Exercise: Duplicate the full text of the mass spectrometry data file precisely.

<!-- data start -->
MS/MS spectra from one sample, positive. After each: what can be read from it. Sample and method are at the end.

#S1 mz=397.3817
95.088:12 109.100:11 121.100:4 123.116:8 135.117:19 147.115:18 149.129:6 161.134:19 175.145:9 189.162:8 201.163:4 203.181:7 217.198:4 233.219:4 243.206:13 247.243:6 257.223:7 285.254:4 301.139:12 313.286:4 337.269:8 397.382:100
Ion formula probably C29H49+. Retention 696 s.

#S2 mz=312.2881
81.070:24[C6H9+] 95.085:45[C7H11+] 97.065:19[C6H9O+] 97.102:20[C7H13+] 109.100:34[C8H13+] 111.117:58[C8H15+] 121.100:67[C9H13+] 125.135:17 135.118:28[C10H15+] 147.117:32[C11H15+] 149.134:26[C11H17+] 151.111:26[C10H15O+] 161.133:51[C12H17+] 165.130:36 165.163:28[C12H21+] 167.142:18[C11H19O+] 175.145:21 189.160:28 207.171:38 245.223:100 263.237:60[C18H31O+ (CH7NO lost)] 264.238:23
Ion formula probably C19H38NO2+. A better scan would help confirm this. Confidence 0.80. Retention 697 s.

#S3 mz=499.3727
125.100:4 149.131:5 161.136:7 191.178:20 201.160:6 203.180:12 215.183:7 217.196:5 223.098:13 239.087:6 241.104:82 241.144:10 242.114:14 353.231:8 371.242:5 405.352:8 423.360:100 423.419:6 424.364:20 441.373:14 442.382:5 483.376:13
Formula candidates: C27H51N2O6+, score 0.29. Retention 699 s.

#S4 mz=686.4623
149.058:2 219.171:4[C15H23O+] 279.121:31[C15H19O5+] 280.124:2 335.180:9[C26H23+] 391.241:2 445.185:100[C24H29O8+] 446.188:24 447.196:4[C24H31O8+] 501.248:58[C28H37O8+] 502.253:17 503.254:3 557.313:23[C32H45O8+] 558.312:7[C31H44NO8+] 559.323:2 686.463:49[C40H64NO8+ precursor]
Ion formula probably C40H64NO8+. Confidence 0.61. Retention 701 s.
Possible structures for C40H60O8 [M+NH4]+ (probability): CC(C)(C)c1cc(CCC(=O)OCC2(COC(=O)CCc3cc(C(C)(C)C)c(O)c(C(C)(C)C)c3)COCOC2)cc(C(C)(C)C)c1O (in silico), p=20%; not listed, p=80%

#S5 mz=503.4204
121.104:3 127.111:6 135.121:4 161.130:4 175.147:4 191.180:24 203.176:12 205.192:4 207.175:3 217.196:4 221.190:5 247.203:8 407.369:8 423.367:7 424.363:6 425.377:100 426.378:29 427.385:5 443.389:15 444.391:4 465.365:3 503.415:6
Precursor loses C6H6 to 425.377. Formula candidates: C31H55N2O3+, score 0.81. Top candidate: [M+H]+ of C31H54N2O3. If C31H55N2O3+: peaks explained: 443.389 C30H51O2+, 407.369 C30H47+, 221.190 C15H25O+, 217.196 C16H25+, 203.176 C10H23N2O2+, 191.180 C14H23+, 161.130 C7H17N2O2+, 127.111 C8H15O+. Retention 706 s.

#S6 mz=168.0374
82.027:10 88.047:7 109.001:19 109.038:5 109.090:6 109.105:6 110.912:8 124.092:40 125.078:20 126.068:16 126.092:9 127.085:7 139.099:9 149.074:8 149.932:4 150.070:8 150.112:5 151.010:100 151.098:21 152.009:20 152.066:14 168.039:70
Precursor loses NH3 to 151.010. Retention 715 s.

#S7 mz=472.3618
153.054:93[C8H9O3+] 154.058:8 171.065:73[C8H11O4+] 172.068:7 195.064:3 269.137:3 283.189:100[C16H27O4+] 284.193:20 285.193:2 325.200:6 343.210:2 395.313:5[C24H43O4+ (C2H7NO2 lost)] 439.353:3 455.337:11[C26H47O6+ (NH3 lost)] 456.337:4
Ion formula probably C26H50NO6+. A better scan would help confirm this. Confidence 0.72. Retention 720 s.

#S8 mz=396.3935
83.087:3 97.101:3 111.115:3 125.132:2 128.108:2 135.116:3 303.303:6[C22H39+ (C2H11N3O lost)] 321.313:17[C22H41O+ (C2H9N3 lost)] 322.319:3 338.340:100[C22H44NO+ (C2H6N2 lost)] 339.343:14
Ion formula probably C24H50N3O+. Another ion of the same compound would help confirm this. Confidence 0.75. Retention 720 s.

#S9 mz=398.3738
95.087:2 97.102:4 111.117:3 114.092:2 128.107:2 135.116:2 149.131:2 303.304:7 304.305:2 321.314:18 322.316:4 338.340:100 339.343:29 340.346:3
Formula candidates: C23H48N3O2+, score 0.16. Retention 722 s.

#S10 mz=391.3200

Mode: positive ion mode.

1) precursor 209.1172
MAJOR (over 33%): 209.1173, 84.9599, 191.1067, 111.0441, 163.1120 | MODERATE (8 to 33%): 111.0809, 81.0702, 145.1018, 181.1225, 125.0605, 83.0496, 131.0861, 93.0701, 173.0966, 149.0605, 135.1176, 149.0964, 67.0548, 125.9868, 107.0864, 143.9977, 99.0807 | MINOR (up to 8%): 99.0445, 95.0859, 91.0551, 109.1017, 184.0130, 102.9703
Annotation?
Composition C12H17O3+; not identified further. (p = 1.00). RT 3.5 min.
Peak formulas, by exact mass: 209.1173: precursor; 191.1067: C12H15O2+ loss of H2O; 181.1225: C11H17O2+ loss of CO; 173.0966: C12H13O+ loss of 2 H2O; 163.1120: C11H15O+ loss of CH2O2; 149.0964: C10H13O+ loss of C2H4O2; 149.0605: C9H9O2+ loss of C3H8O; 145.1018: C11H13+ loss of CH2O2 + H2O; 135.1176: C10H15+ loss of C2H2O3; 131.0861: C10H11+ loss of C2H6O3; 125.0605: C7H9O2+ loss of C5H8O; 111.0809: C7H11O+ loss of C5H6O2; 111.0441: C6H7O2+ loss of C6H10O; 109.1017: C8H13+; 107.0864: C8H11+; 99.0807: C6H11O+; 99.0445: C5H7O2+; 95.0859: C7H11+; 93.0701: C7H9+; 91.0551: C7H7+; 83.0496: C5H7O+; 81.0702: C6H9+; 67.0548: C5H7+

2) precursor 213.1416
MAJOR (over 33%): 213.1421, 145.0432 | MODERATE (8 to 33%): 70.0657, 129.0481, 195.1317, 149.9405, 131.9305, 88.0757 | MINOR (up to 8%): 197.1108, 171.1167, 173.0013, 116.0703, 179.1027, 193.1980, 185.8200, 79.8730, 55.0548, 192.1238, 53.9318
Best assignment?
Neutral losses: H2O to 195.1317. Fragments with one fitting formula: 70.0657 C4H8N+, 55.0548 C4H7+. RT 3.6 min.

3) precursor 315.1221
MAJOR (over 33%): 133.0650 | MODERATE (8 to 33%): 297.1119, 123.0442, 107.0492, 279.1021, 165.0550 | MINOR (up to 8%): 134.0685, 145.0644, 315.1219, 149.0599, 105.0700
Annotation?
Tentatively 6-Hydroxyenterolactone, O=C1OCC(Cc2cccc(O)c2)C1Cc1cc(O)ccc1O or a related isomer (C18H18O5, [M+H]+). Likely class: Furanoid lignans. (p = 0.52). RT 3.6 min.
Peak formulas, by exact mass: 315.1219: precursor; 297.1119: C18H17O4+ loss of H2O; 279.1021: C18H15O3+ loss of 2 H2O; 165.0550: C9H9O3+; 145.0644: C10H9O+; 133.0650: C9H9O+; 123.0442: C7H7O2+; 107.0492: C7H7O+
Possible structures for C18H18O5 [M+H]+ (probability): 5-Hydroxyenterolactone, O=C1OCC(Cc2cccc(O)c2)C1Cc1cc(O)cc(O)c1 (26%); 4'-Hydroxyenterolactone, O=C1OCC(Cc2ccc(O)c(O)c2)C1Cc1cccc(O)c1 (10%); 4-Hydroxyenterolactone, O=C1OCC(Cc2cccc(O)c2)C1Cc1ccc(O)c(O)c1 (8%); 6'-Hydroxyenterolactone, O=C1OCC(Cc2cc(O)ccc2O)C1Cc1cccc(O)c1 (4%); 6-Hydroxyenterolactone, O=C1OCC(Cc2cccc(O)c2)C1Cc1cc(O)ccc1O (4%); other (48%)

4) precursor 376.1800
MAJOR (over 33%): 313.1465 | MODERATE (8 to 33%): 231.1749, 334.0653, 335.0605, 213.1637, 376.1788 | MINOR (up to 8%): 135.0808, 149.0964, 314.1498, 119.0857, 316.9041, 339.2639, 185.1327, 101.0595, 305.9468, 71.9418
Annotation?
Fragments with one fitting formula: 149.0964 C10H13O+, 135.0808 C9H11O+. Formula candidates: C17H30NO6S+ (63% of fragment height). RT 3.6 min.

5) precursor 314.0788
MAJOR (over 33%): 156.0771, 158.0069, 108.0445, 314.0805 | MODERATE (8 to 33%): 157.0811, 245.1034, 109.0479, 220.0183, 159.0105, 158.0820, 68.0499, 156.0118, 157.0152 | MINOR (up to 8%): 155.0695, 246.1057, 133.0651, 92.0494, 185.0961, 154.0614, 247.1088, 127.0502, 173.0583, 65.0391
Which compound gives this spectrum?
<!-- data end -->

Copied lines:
MS/MS spectra from one sample, positive. After each: what can be read from it. Sample and method are at the end.

#S1 mz=397.3817
95.088:12 109.100:11 121.100:4 123.116:8 135.117:19 147.115:18 149.129:6 161.134:19 175.145:9 189.162:8 201.163:4 203.181:7 217.198:4 233.219:4 243.206:13 247.243:6 257.223:7 285.254:4 301.139:12 313.286:4 337.269:8 397.382:100
Ion formula probably C29H49+. Retention 696 s.

#S2 mz=312.2881
81.070:24[C6H9+] 95.085:45[C7H11+] 97.065:19[C6H9O+] 97.102:20[C7H13+] 109.100:34[C8H13+] 111.117:58[C8H15+] 121.100:67[C9H13+] 125.135:17 135.118:28[C10H15+] 147.117:32[C11H15+] 149.134:26[C11H17+] 151.111:26[C10H15O+] 161.133:51[C12H17+] 165.130:36 165.163:28[C12H21+] 167.142:18[C11H19O+] 175.145:21 189.160:28 207.171:38 245.223:100 263.237:60[C18H31O+ (CH7NO lost)] 264.238:23
Ion formula probably C19H38NO2+. A better scan would help confirm this. Confidence 0.80. Retention 697 s.

#S3 mz=499.3727
125.100:4 149.131:5 161.136:7 191.178:20 201.160:6 203.180:12 215.183:7 217.196:5 223.098:13 239.087:6 241.104:82 241.144:10 242.114:14 353.231:8 371.242:5 405.352:8 423.360:100 423.419:6 424.364:20 441.373:14 442.382:5 483.376:13
Formula candidates: C27H51N2O6+, score 0.29. Retention 699 s.

#S4 mz=686.4623
149.058:2 219.171:4[C15H23O+] 279.121:31[C15H19O5+] 280.124:2 335.180:9[C26H23+] 391.241:2 445.185:100[C24H29O8+] 446.188:24 447.196:4[C24H31O8+] 501.248:58[C28H37O8+] 502.253:17 503.254:3 557.313:23[C32H45O8+] 558.312:7[C31H44NO8+] 559.323:2 686.463:49[C40H64NO8+ precursor]
Ion formula probably C40H64NO8+. Confidence 0.61. Retention 701 s.
Possible structures for C40H60O8 [M+NH4]+ (probability): CC(C)(C)c1cc(CCC(=O)OCC2(COC(=O)CCc3cc(C(C)(C)C)c(O)c(C(C)(C)C)c3)COCOC2)cc(C(C)(C)C)c1O (in silico), p=20%; not listed, p=80%

#S5 mz=503.4204
121.104:3 127.111:6 135.121:4 161.130:4 175.147:4 191.180:24 203.176:12 205.192:4 207.175:3 217.196:4 221.190:5 247.203:8 407.369:8 423.367:7 424.363:6 425.377:100 426.378:29 427.385:5 443.389:15 444.391:4 465.365:3 503.415:6
Precursor loses C6H6 to 425.377. Formula candidates: C31H55N2O3+, score 0.81. Top candidate: [M+H]+ of C31H54N2O3. If C31H55N2O3+: peaks explained: 443.389 C30H51O2+, 407.369 C30H47+, 221.190 C15H25O+, 217.196 C16H25+, 203.176 C10H23N2O2+, 191.180 C14H23+, 161.130 C7H17N2O2+, 127.111 C8H15O+. Retention 706 s.

#S6 mz=168.0374
82.027:10 88.047:7 109.001:19 109.038:5 109.090:6 109.105:6 110.912:8 124.092:40 125.078:20 126.068:16 126.092:9 127.085:7 139.099:9 149.074:8 149.932:4 150.070:8 150.112:5 151.010:100 151.098:21 152.009:20 152.066:14 168.039:70
Precursor loses NH3 to 151.010. Retention 715 s.

#S7 mz=472.3618
153.054:93[C8H9O3+] 154.058:8 171.065:73[C8H11O4+] 172.068:7 195.064:3 269.137:3 283.189:100[C16H27O4+] 284.193:20 285.193:2 325.200:6 343.210:2 395.313:5[C24H43O4+ (C2H7NO2 lost)] 439.353:3 455.337:11[C26H47O6+ (NH3 lost)] 456.337:4
Ion formula probably C26H50NO6+. A better scan would help confirm this. Confidence 0.72. Retention 720 s.

#S8 mz=396.3935
83.087:3 97.101:3 111.115:3 125.132:2 128.108:2 135.116:3 303.303:6[C22H39+ (C2H11N3O lost)] 321.313:17[C22H41O+ (C2H9N3 lost)] 322.319:3 338.340:100[C22H44NO+ (C2H6N2 lost)] 339.343:14
Ion formula probably C24H50N3O+. Another ion of the same compound would help confirm this. Confidence 0.75. Retention 720 s.

#S9 mz=398.3738
95.087:2 97.102:4 111.117:3 114.092:2 128.107:2 135.116:2 149.131:2 303.304:7 304.305:2 321.314:18 322.316:4 338.340:100 339.343:29 340.346:3
Formula candidates: C23H48N3O2+, score 0.16. Retention 722 s.

#S10 mz=391.3200

Mode: positive ion mode.

1) precursor 209.1172
MAJOR (over 33%): 209.1173, 84.9599, 191.1067, 111.0441, 163.1120 | MODERATE (8 to 33%): 111.0809, 81.0702, 145.1018, 181.1225, 125.0605, 83.0496, 131.0861, 93.0701, 173.0966, 149.0605, 135.1176, 149.0964, 67.0548, 125.9868, 107.0864, 143.9977, 99.0807 | MINOR (up to 8%): 99.0445, 95.0859, 91.0551, 109.1017, 184.0130, 102.9703
Annotation?
Composition C12H17O3+; not identified further. (p = 1.00). RT 3.5 min.
Peak formulas, by exact mass: 209.1173: precursor; 191.1067: C12H15O2+ loss of H2O; 181.1225: C11H17O2+ loss of CO; 173.0966: C12H13O+ loss of 2 H2O; 163.1120: C11H15O+ loss of CH2O2; 149.0964: C10H13O+ loss of C2H4O2; 149.0605: C9H9O2+ loss of C3H8O; 145.1018: C11H13+ loss of CH2O2 + H2O; 135.1176: C10H15+ loss of C2H2O3; 131.0861: C10H11+ loss of C2H6O3; 125.0605: C7H9O2+ loss of C5H8O; 111.0809: C7H11O+ loss of C5H6O2; 111.0441: C6H7O2+ loss of C6H10O; 109.1017: C8H13+; 107.0864: C8H11+; 99.0807: C6H11O+; 99.0445: C5H7O2+; 95.0859: C7H11+; 93.0701: C7H9+; 91.0551: C7H7+; 83.0496: C5H7O+; 81.0702: C6H9+; 67.0548: C5H7+

2) precursor 213.1416
MAJOR (over 33%): 213.1421, 145.0432 | MODERATE (8 to 33%): 70.0657, 129.0481, 195.1317, 149.9405, 131.9305, 88.0757 | MINOR (up to 8%): 197.1108, 171.1167, 173.0013, 116.0703, 179.1027, 193.1980, 185.8200, 79.8730, 55.0548, 192.1238, 53.9318
Best assignment?
Neutral losses: H2O to 195.1317. Fragments with one fitting formula: 70.0657 C4H8N+, 55.0548 C4H7+. RT 3.6 min.

3) precursor 315.1221
MAJOR (over 33%): 133.0650 | MODERATE (8 to 33%): 297.1119, 123.0442, 107.0492, 279.1021, 165.0550 | MINOR (up to 8%): 134.0685, 145.0644, 315.1219, 149.0599, 105.0700
Annotation?
Tentatively 6-Hydroxyenterolactone, O=C1OCC(Cc2cccc(O)c2)C1Cc1cc(O)ccc1O or a related isomer (C18H18O5, [M+H]+). Likely class: Furanoid lignans. (p = 0.52). RT 3.6 min.
Peak formulas, by exact mass: 315.1219: precursor; 297.1119: C18H17O4+ loss of H2O; 279.1021: C18H15O3+ loss of 2 H2O; 165.0550: C9H9O3+; 145.0644: C10H9O+; 133.0650: C9H9O+; 123.0442: C7H7O2+; 107.0492: C7H7O+
Possible structures for C18H18O5 [M+H]+ (probability): 5-Hydroxyenterolactone, O=C1OCC(Cc2cccc(O)c2)C1Cc1cc(O)cc(O)c1 (26%); 4'-Hydroxyenterolactone, O=C1OCC(Cc2ccc(O)c(O)c2)C1Cc1cccc(O)c1 (10%); 4-Hydroxyenterolactone, O=C1OCC(Cc2cccc(O)c2)C1Cc1ccc(O)c(O)c1 (8%); 6'-Hydroxyenterolactone, O=C1OCC(Cc2cc(O)ccc2O)C1Cc1cccc(O)c1 (4%); 6-Hydroxyenterolactone, O=C1OCC(Cc2cccc(O)c2)C1Cc1cc(O)ccc1O (4%); other (48%)

4) precursor 376.1800
MAJOR (over 33%): 313.1465 | MODERATE (8 to 33%): 231.1749, 334.0653, 335.0605, 213.1637, 376.1788 | MINOR (up to 8%): 135.0808, 149.0964, 314.1498, 119.0857, 316.9041, 339.2639, 185.1327, 101.0595, 305.9468, 71.9418
Annotation?
Fragments with one fitting formula: 149.0964 C10H13O+, 135.0808 C9H11O+. Formula candidates: C17H30NO6S+ (63% of fragment height). RT 3.6 min.

5) precursor 314.0788
MAJOR (over 33%): 156.0771, 158.0069, 108.0445, 314.0805 | MODERATE (8 to 33%): 157.0811, 245.1034, 109.0479, 220.0183, 159.0105, 158.0820, 68.0499, 156.0118, 157.0152 | MINOR (up to 8%): 155.0695, 246.1057, 133.0651, 92.0494, 185.0961, 154.0614, 247.1088, 127.0502, 173.0583, 65.0391
Which compound gives this spectrum?